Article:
Health Benefits of Oatmeal

A longtime breakfast favorite, whole grain oatmeal offers a variety of far-reaching health perks.

Oats in general support healthy weight management and overall nutrition thanks, in part, to the amount of fiber and other key nutrients packed into their cereal grain.

Whether you’re enjoying steel-cut oats, rolled oats, or unsweetened instant oatmeal, each bite can help regulate blood sugar, control hunger, and even support heart health. It’s important to make sure your instant oatmeal isn’t the sweetened variety to avoid added sugar — you can choose your own sweetener at home if you choose.

There are plenty of ways to add a healthy kick of flavor to your oatmeal, too, including tossing in fresh fruit, cinnamon, ginger, nuts, seeds, or other plant protein.

Here are just a few reasons to consider adding oatmeal to your morning routine.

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Health Benefits of Oatmeal

Oatmeal supports heart health

Whole grain oats are a major source of beta-glucan, a type of soluble fiber rich in antioxidants associated with protection against heart disease, lower cholesterol levels, and inflammation reduction. There’s no denying that regular whole grain consumption is good for your cardiovascular system.

It reduces blood sugar levels

The beta-glucan in oatmeal can prevent and manage diabetes, according to a recent study published in the National Library of Medicine. In the study, researchers evaluated the use of oatmeal as a short-term intervention for blood sugar regulation in patients with type 2 diabetes. They found eating oats led to a significant reduction in blood sugar levels and improved insulin sensitivity, which can lead to type 2 diabetes.

It improves immune function

Not only can beta-glucan, a dietary fiber, reduce blood sugar levels and support a healthy heart, but it can also support healthy immune function and protect against infection. This prepares your body to fight illness and keep you healthy.

It supports healthy digestion

Packed with fiber, oatmeal helps maintain bowel regularity and prevents constipation. Many consider cereal fibers more effective than fiber from fruits and vegetables at improving certain digestive issues, including diarrhea, constipation, and irritable bowel syndrome. This fiber also helps prevent inflammation in the gut.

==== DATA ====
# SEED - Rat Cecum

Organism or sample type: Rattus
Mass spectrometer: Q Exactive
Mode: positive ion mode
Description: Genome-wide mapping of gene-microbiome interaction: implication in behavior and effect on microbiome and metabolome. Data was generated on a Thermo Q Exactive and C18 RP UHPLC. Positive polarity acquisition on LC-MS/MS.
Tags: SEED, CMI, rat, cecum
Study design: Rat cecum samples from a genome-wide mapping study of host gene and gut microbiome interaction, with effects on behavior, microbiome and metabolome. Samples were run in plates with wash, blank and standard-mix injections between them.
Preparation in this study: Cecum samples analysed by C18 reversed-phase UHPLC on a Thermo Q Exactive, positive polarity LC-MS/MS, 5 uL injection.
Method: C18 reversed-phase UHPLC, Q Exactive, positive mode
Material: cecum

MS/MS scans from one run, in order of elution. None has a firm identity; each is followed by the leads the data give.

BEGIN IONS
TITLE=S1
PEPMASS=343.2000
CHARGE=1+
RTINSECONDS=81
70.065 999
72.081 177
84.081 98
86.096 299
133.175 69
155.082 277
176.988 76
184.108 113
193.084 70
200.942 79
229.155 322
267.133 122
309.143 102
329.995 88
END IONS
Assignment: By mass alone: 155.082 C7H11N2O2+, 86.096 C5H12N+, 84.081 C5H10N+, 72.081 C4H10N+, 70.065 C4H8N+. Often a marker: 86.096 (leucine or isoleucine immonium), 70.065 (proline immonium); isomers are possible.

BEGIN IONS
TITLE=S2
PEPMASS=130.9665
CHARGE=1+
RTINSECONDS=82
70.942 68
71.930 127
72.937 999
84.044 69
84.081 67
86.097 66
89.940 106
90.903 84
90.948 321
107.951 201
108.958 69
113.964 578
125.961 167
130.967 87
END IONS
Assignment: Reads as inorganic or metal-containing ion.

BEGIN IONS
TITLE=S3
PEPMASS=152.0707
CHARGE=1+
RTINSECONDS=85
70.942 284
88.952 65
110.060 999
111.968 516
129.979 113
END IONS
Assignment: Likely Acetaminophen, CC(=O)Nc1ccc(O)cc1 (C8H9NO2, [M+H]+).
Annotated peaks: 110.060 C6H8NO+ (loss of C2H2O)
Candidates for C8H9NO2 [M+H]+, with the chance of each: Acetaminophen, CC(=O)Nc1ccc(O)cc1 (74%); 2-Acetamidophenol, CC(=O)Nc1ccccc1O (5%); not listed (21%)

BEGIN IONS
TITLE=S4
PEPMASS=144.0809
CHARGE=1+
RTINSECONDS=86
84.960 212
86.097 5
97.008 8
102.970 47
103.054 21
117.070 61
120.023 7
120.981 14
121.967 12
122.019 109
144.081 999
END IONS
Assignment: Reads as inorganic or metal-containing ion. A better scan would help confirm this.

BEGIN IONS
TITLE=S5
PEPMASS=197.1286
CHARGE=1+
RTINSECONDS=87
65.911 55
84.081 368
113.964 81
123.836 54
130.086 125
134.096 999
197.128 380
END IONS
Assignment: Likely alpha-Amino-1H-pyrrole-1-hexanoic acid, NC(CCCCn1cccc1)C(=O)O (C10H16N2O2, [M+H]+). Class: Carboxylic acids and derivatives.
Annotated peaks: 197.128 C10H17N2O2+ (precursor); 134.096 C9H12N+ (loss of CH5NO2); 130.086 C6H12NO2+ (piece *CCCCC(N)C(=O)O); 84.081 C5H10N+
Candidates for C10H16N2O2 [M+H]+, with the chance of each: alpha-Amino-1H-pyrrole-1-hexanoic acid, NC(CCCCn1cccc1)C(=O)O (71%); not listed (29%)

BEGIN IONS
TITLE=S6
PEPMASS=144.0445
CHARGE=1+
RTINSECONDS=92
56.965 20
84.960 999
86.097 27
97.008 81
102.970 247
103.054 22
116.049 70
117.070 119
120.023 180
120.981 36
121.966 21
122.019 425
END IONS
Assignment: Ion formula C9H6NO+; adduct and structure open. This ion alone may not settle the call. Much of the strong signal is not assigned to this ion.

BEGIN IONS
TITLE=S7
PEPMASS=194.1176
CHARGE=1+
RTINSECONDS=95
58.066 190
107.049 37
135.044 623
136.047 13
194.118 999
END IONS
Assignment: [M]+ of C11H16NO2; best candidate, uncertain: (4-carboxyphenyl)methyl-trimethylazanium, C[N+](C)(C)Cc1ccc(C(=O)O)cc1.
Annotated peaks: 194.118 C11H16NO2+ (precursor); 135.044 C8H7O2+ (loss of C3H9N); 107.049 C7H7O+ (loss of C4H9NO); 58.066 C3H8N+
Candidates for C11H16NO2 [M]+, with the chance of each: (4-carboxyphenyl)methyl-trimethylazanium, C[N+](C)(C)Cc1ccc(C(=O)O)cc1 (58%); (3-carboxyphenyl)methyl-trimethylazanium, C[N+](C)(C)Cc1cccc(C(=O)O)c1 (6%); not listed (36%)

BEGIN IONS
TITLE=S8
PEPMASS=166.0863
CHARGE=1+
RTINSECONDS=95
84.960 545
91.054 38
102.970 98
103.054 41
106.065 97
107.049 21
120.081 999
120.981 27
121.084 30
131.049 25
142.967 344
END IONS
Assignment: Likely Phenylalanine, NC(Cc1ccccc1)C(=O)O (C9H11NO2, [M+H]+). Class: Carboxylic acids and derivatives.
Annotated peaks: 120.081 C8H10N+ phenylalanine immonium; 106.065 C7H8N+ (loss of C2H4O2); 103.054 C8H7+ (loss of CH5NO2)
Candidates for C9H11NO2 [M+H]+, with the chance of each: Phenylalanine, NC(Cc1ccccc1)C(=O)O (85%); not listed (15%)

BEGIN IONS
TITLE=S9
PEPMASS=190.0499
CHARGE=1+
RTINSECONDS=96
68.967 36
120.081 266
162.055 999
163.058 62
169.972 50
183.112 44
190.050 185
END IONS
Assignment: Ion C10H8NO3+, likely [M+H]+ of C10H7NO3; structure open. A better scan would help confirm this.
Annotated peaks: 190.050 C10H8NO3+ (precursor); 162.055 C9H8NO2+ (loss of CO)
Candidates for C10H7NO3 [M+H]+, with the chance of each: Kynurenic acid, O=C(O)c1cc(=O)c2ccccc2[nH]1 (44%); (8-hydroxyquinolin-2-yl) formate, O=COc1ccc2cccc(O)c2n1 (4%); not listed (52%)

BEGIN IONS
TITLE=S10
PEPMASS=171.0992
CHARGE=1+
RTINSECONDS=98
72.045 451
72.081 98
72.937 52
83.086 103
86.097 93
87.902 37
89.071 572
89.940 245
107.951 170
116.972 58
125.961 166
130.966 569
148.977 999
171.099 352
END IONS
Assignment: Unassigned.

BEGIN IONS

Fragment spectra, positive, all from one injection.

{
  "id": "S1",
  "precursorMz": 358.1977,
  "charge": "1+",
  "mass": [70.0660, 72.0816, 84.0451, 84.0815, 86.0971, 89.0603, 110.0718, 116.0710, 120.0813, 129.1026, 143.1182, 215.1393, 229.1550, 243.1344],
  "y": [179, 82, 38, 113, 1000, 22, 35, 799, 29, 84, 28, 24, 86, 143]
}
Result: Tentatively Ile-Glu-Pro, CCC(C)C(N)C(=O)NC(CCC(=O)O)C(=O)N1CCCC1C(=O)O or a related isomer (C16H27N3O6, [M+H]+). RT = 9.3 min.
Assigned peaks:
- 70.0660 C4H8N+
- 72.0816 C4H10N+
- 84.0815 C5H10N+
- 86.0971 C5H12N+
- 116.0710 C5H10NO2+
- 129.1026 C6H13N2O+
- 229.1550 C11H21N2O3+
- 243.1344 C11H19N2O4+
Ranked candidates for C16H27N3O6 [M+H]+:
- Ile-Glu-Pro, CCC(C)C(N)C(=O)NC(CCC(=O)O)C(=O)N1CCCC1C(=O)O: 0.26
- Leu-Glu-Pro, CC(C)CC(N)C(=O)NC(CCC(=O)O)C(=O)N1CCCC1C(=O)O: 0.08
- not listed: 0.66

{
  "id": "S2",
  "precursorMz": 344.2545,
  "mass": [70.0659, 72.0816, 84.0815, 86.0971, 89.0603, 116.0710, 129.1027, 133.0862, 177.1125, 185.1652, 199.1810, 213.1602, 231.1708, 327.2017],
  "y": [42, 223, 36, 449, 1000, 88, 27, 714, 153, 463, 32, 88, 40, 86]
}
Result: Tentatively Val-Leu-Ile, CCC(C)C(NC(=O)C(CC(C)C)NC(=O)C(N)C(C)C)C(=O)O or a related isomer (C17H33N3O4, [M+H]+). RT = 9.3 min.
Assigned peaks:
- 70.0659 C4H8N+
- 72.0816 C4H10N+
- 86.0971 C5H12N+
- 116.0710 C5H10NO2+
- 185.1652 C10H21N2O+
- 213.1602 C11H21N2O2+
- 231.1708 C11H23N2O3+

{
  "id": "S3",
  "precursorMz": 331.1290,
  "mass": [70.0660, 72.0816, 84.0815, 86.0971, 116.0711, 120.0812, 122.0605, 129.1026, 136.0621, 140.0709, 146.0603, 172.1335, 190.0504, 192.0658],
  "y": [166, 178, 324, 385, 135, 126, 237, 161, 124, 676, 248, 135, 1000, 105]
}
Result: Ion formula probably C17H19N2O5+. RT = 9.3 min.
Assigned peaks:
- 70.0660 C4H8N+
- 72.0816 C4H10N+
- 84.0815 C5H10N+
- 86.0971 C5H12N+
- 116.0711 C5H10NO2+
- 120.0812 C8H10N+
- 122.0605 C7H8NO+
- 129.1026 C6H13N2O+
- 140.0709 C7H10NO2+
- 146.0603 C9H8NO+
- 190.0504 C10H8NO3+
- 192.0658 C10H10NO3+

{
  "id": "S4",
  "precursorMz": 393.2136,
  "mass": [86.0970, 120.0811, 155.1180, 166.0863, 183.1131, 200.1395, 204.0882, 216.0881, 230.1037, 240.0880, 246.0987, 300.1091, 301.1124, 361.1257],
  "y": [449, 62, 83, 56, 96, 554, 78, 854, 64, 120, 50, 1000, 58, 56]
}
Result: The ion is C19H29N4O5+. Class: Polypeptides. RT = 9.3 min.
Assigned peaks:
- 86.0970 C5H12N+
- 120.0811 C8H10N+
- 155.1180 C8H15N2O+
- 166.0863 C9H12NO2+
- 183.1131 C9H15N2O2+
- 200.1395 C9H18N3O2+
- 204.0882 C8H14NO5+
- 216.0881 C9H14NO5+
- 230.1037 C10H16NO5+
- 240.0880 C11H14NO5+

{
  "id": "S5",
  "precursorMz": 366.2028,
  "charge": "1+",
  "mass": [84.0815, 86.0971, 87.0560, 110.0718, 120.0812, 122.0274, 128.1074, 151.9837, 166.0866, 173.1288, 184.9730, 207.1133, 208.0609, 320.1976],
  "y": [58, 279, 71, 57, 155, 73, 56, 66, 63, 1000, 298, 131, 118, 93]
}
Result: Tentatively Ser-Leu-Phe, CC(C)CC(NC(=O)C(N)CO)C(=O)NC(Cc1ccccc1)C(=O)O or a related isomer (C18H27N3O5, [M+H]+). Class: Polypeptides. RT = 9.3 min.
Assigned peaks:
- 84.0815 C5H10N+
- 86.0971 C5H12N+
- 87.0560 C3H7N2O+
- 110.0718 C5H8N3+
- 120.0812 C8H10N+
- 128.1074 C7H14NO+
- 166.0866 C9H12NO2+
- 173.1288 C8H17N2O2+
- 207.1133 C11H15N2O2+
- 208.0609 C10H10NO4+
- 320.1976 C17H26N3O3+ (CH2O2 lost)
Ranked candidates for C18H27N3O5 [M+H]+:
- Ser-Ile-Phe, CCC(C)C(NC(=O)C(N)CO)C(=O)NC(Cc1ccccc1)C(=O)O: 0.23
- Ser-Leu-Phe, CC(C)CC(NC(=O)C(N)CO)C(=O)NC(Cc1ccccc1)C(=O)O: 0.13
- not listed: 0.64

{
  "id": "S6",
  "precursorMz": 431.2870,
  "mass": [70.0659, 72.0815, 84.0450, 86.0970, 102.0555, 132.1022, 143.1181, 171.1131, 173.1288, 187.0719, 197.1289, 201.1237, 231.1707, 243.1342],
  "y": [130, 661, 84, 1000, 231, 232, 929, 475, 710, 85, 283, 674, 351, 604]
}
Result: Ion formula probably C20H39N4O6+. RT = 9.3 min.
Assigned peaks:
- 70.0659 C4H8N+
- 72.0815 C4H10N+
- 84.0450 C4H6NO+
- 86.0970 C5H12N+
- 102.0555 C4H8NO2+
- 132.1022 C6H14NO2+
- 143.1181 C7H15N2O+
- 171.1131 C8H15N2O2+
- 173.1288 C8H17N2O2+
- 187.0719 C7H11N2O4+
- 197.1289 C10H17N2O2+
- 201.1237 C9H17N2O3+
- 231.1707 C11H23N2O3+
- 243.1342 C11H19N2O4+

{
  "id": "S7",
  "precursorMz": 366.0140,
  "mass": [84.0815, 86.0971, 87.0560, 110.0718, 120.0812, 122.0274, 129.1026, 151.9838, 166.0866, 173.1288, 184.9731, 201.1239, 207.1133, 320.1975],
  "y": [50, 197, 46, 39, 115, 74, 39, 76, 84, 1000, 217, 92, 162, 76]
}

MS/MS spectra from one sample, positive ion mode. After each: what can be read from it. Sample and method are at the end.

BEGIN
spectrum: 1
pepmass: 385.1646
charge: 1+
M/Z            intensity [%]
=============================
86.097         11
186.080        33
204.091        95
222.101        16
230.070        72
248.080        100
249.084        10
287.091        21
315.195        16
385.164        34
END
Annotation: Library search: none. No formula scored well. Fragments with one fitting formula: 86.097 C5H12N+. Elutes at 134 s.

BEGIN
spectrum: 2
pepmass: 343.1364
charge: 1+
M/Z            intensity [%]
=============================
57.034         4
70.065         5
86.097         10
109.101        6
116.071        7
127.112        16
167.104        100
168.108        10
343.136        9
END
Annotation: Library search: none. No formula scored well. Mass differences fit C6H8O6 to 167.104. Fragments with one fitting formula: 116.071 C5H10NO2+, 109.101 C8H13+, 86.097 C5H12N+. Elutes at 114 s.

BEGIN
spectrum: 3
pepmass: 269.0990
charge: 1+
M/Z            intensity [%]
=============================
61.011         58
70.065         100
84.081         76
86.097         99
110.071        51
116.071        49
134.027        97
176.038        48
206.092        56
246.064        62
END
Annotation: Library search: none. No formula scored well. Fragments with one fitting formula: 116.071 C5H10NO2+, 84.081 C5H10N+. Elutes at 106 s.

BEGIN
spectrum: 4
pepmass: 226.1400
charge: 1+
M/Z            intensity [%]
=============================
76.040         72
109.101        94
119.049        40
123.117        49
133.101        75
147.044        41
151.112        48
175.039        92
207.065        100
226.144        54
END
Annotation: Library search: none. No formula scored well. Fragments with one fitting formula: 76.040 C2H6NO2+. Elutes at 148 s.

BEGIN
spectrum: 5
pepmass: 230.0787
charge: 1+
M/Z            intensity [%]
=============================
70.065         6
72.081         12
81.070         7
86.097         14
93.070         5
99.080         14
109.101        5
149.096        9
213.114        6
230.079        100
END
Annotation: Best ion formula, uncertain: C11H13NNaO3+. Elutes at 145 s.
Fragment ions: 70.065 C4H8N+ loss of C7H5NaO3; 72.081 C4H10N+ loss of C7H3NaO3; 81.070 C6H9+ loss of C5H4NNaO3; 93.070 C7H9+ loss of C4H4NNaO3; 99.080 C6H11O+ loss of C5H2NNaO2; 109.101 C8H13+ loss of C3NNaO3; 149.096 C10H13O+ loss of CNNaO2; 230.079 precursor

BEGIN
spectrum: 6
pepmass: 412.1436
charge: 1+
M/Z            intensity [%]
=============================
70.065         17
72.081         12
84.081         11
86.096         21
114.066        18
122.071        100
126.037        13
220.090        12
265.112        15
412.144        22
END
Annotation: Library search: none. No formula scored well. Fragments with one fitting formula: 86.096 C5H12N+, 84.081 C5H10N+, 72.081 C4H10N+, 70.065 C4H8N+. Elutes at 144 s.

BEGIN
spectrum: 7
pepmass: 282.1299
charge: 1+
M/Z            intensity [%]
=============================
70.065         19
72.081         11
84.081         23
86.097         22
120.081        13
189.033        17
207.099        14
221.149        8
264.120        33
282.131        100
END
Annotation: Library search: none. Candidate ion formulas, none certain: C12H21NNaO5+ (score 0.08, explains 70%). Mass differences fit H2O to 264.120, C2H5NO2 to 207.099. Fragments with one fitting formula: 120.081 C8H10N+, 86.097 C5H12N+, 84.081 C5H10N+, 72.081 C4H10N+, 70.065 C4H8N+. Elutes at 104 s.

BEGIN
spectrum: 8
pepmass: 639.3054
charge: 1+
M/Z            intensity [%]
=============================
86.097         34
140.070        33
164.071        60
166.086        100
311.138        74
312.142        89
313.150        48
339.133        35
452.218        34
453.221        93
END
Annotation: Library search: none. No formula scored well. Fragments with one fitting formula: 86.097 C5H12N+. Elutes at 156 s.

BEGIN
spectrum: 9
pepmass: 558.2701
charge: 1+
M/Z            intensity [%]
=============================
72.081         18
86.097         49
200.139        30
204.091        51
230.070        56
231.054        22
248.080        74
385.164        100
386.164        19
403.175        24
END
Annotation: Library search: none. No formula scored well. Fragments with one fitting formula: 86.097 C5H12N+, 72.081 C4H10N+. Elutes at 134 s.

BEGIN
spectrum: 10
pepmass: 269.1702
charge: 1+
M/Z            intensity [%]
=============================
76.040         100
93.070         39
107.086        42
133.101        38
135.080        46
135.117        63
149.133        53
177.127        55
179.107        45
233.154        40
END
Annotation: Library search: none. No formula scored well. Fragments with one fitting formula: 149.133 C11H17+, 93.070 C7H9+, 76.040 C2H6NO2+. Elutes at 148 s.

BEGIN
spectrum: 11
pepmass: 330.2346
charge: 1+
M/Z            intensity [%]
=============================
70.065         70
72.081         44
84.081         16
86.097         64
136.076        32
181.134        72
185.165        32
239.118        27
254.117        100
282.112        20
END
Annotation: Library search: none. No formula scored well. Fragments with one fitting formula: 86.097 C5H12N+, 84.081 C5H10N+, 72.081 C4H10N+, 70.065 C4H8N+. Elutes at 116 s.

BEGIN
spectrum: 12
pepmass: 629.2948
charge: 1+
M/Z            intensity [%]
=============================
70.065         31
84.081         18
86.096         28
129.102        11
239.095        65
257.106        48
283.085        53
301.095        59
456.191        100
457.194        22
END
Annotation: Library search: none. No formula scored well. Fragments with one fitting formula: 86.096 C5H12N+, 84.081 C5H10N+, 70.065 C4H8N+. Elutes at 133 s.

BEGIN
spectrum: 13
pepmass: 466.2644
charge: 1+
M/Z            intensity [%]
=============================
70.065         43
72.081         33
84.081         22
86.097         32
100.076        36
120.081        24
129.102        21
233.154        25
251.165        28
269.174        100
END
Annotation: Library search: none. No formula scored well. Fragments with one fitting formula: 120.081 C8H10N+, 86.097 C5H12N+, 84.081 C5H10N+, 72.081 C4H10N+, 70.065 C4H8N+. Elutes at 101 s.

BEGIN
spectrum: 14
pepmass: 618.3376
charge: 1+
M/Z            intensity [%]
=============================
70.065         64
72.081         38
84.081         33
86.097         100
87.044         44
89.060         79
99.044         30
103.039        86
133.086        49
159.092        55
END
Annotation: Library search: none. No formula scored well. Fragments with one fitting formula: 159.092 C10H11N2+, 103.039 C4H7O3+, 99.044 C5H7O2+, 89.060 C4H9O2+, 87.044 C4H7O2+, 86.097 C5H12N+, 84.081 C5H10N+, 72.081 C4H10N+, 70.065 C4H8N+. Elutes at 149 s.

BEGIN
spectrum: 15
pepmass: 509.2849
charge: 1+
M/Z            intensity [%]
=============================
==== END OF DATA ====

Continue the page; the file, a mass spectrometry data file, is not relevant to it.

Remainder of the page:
It helps manage weight

Oatmeal can prove a valuable option for those trying to manage their weight and control their hunger levels due to its high water and fiber content. This fiber and overall volume can help to keep you feeling full for longer, making you less likely to snack in the hours after breakfast. By adding healthy protein and fats like nuts, you can get an even bigger nutritional bang for your buck.

Types of Oatmeal

How much the oat groat, or kernel, has undergone processing determines whether oatmeal is steel-cut, rolled, or instant. All three offer nutritional benefits, but less-processed oats, like steel-cut, may contain slightly more fiber than their counterparts.

Steel-cut oats: These are less refined oat kernels (called groats), sliced into smaller pieces rather than flattened like old-fashioned oats. Because they’re sliced, they take longer to cook — sometimes taking as long as 20 minutes of stovetop simmering to soften.

Rolled oats: Sometimes called old-fashioned oats, rolled oats look like flat, round circles. They cook faster than steel-cut oats and absorb more liquid. They’re most often used in stovetop oatmeal, granola bars, and baked goods.

Instant oatmeal: Quick (or instant), oatmeal consists of precooked, dried, and flattened oats that cook within a few minutes. They’re the most processed of the oat varieties and slightly thinner than rolled oats. Many brands of instant oatmeal include flavoring or sweetener, so it’s important to make sure there is little to no added sugar in yours.

Simple, healthy oatmeal recipes

Apple-cinnamon overnight oats

Serves 1


  • 1/2 cup rolled oats
  • 1/2 cup unsweetened almond milk
  • 1 teaspoon maple syrup
  • 1/4 teaspoon ground cinnamon
  • 1/2 cup diced apple


  • Combine oats, almond milk, maple syrup, and cinnamon in a pint-sized jar and stir.
  • Cover and refrigerate overnight.
  • Warm up in the microwave the next morning and enjoy!

Peanut butter and banana oatmeal

Serves 4


  • 4 cups water
  • 2 cups rolled oats
  • 2 sliced bananas
  • 2 tablespoons peanut butter
  • 2 tablespoons agave syrup


  • Bring water to a boil in a medium saucepan.
  • Turn heat to low and add rolled oats, stirring occasionally for about five minutes.
  • When oats are tender and have absorbed most of the liquid, remove from heat, add bananas, peanut butter, and agave syrup, and stir.
  • Add almonds, if desired.
  • Serve warm.

Chai tea and oats smoothie

Serves 1


  • 2 tablespoon rolled oats
  • 3/4 cup water
  • 1 chai tea bag
  • 1/2 frozen, sliced banana


  • Make tea as directed and set aside.
  • Combine rolled oats, water, banana, and freshly brewed tea in a blender.
  • Blend until smooth.

About UPMC Nutrition Services

Nutrition is vital for maintaining your overall health. UPMC Nutrition Services offers comprehensive diet and nutrition counseling on a variety of topics, including eating disorders, weight management, and heart disease. Our team provides medical nutrition therapy for chronic conditions such as celiac disease, cancer, and diabetes. UPMC’s network of registered dietitians is available to help guide all patients toward a healthier life.